Museum
“The Borghese Museum is probably the most elegant and refined museum in Rome. It is found inside Villa Borghese's park and with amazing pieces of art that vary from sculpture, to wall paintings and the museum beautiful architecture will make you fall in love with it. Since it is often fully booked it is better to do a reservation at least one week before you plan to go.”
  • 200 lokalinvånare rekommenderar
Sporting Goods Shop
“Via importante a Roma per lo shopping. Troverete negozi di abbigliamento, scarpe, articoli da regalo, profumerie e tanto altro. **** Via Cola di Rienzo is important in Rome for shopping. You will find clothing stores, shoes, gifts, perfume and more.”
  • 204 lokalinvånare rekommenderar

Topprestauranger

Gourmet-shop
“If you want to know EVERYTHING about italian cuisine and italian products - come here and try not to become crazy about the quantity of specialities from all the reagions of Italy! Thousands of wine types, hundreds types of oil, pasta, dough, vegetables, herbs, meet, fish and seafood! Fresh, boiled, grilled, freezed - all kinds of Italian food in all possible variations - you can buy here in the 4 storey building!!! It's enormous supermarket with a lot of restaurants! Please come here being VERY hungry!))))”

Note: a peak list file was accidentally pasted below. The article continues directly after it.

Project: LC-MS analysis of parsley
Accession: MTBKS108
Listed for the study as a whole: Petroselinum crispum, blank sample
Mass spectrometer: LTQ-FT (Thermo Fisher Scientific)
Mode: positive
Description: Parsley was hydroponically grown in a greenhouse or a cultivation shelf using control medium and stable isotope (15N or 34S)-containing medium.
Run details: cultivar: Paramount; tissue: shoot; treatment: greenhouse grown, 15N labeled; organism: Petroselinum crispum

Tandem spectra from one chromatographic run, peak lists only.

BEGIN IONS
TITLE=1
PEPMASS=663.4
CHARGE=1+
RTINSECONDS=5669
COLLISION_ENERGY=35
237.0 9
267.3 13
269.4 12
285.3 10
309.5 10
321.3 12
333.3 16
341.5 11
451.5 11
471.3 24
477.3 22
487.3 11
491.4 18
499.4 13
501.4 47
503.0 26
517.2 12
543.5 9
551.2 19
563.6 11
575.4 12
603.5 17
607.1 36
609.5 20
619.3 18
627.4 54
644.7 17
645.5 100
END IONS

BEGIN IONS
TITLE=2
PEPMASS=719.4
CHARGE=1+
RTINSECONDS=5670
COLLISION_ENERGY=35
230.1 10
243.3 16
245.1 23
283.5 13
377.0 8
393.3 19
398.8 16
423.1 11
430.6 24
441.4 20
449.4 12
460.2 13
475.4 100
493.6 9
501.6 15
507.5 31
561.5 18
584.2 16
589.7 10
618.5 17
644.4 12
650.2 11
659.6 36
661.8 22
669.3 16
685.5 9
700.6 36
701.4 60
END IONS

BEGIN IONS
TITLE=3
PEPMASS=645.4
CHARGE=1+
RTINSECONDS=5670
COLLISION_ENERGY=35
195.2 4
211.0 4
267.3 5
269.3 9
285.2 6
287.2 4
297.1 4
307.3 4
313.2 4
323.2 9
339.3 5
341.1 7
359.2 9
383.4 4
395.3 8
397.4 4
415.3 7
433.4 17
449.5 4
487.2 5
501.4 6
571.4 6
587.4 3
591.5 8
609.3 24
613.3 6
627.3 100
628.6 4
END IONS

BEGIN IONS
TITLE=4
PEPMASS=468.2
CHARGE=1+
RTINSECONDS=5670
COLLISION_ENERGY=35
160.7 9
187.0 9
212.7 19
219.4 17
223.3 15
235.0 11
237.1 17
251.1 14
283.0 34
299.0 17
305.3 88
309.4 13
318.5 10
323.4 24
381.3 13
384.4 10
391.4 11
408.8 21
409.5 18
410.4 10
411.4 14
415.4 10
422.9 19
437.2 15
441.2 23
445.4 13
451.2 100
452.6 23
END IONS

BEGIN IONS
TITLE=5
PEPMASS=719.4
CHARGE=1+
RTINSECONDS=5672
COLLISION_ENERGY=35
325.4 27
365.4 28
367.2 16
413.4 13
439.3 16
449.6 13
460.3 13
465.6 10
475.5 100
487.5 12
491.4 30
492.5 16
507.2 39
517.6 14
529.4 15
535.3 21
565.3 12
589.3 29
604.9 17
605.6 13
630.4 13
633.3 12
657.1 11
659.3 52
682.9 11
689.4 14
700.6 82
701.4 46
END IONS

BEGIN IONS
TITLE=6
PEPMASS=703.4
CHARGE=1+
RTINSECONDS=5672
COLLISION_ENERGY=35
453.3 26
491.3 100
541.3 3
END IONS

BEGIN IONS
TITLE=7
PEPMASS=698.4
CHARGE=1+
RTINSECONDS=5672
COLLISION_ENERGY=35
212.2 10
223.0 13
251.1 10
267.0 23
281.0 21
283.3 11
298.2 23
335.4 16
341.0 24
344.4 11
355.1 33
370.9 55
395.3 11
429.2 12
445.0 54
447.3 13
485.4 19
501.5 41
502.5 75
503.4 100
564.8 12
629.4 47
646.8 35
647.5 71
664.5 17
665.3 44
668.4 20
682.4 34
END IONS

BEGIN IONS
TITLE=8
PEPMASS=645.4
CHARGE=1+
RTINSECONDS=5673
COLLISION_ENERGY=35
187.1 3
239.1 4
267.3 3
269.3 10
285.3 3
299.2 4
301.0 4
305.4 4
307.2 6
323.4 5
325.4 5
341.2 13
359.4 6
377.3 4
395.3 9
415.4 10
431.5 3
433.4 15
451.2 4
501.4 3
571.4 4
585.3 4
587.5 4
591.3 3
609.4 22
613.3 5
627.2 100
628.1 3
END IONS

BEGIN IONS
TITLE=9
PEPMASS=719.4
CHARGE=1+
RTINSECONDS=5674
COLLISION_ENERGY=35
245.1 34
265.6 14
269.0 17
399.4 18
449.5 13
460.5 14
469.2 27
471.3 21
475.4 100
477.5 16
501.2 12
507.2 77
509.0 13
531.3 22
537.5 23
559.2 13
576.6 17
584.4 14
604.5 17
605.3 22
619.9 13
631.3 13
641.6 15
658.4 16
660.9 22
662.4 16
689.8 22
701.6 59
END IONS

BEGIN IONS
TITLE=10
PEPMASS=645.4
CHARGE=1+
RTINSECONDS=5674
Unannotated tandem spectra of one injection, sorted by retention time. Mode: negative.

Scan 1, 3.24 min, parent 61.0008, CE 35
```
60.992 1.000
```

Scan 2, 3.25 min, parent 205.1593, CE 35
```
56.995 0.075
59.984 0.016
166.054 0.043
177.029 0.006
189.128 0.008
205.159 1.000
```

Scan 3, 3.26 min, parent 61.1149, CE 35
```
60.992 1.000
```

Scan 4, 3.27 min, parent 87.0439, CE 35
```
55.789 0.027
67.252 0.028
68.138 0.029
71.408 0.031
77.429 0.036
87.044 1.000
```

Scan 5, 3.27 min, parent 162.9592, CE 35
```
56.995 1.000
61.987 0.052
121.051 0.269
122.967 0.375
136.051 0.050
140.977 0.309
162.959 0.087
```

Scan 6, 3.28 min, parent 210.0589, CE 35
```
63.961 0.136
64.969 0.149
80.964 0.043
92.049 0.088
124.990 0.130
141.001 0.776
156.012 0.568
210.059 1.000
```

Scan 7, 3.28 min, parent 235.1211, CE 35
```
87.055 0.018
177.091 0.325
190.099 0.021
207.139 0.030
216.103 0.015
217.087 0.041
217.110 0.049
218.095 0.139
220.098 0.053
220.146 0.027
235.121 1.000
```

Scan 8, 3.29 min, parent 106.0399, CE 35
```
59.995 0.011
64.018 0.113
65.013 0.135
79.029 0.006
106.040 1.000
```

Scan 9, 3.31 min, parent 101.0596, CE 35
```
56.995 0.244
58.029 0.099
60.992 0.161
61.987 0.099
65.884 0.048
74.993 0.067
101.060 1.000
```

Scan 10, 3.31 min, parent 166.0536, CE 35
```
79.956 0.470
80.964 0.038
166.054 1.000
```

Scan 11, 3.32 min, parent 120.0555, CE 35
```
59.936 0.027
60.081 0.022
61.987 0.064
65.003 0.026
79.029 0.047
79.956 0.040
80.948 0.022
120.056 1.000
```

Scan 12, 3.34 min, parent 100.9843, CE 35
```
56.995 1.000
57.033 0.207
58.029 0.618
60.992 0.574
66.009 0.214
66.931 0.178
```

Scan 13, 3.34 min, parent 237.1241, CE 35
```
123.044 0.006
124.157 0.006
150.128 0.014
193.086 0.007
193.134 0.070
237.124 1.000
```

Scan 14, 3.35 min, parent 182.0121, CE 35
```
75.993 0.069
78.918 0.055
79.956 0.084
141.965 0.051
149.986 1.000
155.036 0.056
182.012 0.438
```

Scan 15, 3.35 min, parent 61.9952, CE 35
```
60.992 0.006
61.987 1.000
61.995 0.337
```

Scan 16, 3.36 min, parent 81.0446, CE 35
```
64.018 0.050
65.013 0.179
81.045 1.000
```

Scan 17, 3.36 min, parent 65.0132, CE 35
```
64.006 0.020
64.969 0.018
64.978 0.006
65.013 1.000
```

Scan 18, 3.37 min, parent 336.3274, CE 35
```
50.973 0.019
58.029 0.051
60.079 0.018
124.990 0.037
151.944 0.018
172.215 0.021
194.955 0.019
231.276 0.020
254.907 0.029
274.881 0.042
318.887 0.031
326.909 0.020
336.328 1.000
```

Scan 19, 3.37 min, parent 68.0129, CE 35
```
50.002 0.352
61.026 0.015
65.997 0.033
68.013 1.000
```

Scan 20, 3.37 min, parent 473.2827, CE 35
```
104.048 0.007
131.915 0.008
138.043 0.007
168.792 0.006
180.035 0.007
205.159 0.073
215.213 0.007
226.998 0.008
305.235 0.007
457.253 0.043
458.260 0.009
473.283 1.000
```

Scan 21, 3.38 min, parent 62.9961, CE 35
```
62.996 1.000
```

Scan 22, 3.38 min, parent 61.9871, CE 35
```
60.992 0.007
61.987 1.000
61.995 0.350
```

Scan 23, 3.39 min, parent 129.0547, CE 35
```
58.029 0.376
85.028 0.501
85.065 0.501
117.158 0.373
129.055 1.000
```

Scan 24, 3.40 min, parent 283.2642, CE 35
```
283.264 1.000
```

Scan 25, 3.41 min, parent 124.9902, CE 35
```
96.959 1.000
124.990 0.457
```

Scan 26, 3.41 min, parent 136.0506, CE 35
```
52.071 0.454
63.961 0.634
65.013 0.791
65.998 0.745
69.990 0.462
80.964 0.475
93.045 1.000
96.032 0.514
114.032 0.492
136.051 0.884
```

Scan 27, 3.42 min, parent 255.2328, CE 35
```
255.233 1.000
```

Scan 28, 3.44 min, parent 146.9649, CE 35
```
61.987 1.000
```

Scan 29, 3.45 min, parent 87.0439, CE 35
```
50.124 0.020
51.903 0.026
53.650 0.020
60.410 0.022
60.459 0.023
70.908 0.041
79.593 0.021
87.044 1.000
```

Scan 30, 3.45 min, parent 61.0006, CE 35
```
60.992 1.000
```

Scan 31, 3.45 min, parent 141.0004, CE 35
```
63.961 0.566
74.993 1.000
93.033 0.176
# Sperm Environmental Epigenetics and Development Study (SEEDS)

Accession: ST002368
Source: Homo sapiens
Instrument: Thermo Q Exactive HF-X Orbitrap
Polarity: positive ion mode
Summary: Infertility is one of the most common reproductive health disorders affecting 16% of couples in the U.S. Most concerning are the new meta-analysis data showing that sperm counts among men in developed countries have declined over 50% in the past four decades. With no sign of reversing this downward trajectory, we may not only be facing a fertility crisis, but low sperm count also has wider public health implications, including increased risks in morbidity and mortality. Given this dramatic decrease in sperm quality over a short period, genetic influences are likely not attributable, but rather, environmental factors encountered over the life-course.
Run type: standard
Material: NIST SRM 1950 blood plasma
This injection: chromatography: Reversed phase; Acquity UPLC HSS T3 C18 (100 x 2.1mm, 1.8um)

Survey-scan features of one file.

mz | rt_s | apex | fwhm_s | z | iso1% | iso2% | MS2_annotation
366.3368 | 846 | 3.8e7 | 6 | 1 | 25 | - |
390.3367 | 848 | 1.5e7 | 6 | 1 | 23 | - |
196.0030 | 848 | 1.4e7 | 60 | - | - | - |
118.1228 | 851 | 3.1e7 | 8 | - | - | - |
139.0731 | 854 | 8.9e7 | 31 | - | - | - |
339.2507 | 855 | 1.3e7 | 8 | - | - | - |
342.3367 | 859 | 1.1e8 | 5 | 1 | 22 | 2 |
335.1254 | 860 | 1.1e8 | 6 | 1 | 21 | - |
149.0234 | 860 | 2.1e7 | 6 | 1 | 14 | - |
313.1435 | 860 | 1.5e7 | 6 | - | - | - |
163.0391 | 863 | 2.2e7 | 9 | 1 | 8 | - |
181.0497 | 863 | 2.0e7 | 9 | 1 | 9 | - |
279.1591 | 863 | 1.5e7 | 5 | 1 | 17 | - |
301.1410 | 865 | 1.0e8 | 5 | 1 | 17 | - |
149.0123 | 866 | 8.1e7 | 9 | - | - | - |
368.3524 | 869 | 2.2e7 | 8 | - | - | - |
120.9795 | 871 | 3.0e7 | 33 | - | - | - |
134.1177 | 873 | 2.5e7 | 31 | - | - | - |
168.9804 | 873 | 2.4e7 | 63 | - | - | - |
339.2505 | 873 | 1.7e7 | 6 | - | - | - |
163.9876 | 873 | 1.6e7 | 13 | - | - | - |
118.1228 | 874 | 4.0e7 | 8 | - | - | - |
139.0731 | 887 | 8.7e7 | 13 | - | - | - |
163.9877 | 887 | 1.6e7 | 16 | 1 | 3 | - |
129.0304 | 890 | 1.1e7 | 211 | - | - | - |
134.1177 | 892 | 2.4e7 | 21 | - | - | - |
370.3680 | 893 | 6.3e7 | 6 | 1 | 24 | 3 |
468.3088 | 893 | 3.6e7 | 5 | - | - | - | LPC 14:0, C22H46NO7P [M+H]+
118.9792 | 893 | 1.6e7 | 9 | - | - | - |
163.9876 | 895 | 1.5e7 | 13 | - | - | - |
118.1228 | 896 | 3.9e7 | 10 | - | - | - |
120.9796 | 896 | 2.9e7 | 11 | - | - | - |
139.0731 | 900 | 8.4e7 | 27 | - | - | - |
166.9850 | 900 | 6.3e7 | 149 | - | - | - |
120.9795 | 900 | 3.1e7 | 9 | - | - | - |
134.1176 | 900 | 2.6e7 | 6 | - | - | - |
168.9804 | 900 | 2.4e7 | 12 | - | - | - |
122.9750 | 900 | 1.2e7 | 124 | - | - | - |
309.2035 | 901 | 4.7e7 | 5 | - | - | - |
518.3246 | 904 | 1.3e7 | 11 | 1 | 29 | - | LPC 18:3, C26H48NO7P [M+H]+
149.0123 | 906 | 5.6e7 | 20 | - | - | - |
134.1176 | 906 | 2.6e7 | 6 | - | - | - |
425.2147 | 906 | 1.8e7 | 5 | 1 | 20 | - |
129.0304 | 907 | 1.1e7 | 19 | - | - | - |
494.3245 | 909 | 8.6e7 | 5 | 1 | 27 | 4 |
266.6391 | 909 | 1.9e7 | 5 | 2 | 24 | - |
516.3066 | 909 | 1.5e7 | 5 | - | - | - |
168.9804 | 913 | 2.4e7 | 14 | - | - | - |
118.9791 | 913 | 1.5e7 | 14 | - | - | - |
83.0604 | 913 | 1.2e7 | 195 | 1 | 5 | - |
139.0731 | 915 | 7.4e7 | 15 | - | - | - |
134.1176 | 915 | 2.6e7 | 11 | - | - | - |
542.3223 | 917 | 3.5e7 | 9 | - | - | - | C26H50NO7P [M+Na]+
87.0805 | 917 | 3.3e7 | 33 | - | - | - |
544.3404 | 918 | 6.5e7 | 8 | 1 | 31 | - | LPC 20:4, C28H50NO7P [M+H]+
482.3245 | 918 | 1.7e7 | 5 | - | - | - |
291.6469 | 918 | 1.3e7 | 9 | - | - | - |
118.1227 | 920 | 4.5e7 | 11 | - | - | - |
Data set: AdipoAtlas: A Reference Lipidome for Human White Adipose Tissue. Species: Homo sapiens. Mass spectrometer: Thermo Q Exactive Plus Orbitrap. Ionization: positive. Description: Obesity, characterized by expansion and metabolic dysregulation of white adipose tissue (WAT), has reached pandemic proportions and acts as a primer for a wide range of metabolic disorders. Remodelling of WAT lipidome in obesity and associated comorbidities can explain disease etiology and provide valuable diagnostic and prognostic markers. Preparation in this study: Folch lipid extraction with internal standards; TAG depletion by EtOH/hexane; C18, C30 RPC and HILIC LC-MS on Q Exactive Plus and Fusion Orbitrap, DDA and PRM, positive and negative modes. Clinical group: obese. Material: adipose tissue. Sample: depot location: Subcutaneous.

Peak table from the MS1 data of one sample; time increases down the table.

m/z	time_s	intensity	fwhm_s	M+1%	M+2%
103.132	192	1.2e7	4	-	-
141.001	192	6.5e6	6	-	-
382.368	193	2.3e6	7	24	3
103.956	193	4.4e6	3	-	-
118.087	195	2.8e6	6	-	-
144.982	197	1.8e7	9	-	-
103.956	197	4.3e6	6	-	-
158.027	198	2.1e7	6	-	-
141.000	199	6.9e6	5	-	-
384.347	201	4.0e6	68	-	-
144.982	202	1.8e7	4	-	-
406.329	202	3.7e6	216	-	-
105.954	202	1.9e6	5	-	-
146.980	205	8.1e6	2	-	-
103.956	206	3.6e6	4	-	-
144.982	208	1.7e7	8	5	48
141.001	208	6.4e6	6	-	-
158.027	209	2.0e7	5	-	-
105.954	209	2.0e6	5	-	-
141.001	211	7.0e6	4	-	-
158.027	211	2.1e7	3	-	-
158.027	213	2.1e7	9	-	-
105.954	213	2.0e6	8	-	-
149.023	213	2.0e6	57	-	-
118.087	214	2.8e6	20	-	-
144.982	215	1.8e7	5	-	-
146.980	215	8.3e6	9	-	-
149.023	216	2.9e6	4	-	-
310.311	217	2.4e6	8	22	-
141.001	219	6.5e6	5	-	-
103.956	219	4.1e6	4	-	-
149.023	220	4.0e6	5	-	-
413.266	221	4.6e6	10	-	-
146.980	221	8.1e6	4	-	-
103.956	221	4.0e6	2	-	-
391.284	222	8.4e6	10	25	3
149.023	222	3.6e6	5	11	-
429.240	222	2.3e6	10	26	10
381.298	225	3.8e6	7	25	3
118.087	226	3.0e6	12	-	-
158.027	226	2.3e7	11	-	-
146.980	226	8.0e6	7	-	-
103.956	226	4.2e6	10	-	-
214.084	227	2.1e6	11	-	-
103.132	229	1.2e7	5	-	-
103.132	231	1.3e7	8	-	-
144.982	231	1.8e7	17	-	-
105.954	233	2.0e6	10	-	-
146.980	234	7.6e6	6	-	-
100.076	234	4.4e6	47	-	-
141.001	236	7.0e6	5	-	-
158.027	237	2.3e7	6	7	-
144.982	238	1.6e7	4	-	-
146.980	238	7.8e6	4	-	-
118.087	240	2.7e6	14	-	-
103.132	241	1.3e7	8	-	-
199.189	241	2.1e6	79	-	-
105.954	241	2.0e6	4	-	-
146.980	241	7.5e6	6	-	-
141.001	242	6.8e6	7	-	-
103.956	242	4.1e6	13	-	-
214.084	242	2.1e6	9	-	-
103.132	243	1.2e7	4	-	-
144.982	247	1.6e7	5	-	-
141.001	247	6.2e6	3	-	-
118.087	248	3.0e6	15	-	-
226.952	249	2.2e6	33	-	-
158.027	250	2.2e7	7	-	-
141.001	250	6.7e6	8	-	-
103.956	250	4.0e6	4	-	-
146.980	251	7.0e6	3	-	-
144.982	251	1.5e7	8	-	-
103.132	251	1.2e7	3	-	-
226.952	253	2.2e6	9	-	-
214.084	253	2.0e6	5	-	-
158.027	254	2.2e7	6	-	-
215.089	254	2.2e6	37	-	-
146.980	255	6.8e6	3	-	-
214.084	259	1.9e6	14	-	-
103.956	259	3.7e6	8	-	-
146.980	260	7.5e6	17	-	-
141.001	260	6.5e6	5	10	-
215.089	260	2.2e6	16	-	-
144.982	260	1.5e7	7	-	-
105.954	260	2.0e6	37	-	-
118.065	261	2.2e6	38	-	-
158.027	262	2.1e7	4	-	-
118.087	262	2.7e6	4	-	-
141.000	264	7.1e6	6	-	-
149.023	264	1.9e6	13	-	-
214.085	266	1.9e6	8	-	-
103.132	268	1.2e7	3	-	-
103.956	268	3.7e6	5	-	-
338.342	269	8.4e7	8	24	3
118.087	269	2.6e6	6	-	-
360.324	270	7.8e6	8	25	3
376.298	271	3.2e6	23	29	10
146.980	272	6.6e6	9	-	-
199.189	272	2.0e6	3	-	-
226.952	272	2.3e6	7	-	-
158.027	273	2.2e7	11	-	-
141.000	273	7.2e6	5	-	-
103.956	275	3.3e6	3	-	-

• 220 lokalinvånare rekommenderar
Dessertaffär
“-Best tiramisu of Rome , you can find the traditional with coffee or other tastes with pistachio, banana and nutella, nuts and strawberry and cream; - Sunday brunch; - Apertif in the evening from 7.00 p.m”
  • 175 lokalinvånare rekommenderar
Bar
“Really great for breakfast, brunch and dinner. Beautiful location with an open space and a large tree. Recommended especially if it’s a sunny day. Necci was attended by Pier Paolo Pasolini.”
  • 142 lokalinvånare rekommenderar
Pizzaställe
“This is our favorite pizza place in Rome! If you are into real Italian pizza with finest crust in the world, be sure not to miss Baffetto! You will feel like in an Italian movie with whole Italian family making pizza right in front of you. Prices are also very, very good. ”
  • 86 lokalinvånare rekommenderar
Cocktailbar
“DRINKS: Super close to Piazza Navona, they have a great combination of food and drinks, without being insanely overpriced.”
  • 81 lokalinvånare rekommenderar
Italiensk restaurang
“At 10min walking (900mt) from the b&b. Trendy cool place in 70's style, good cocktail and wines, good food. The prices are not economic Opening time - all days 8am - 2am late at night”
  • 94 lokalinvånare rekommenderar
Pizzaställe
“PIZZA: This one is tucked away in a discreet alleyway in Trastevere. Legendary pizza here!”
  • 84 lokalinvånare rekommenderar
Italiensk restaurang
“A popular and very busy restaurant, reservations is recommended. Excellent food. ”
  • 80 lokalinvånare rekommenderar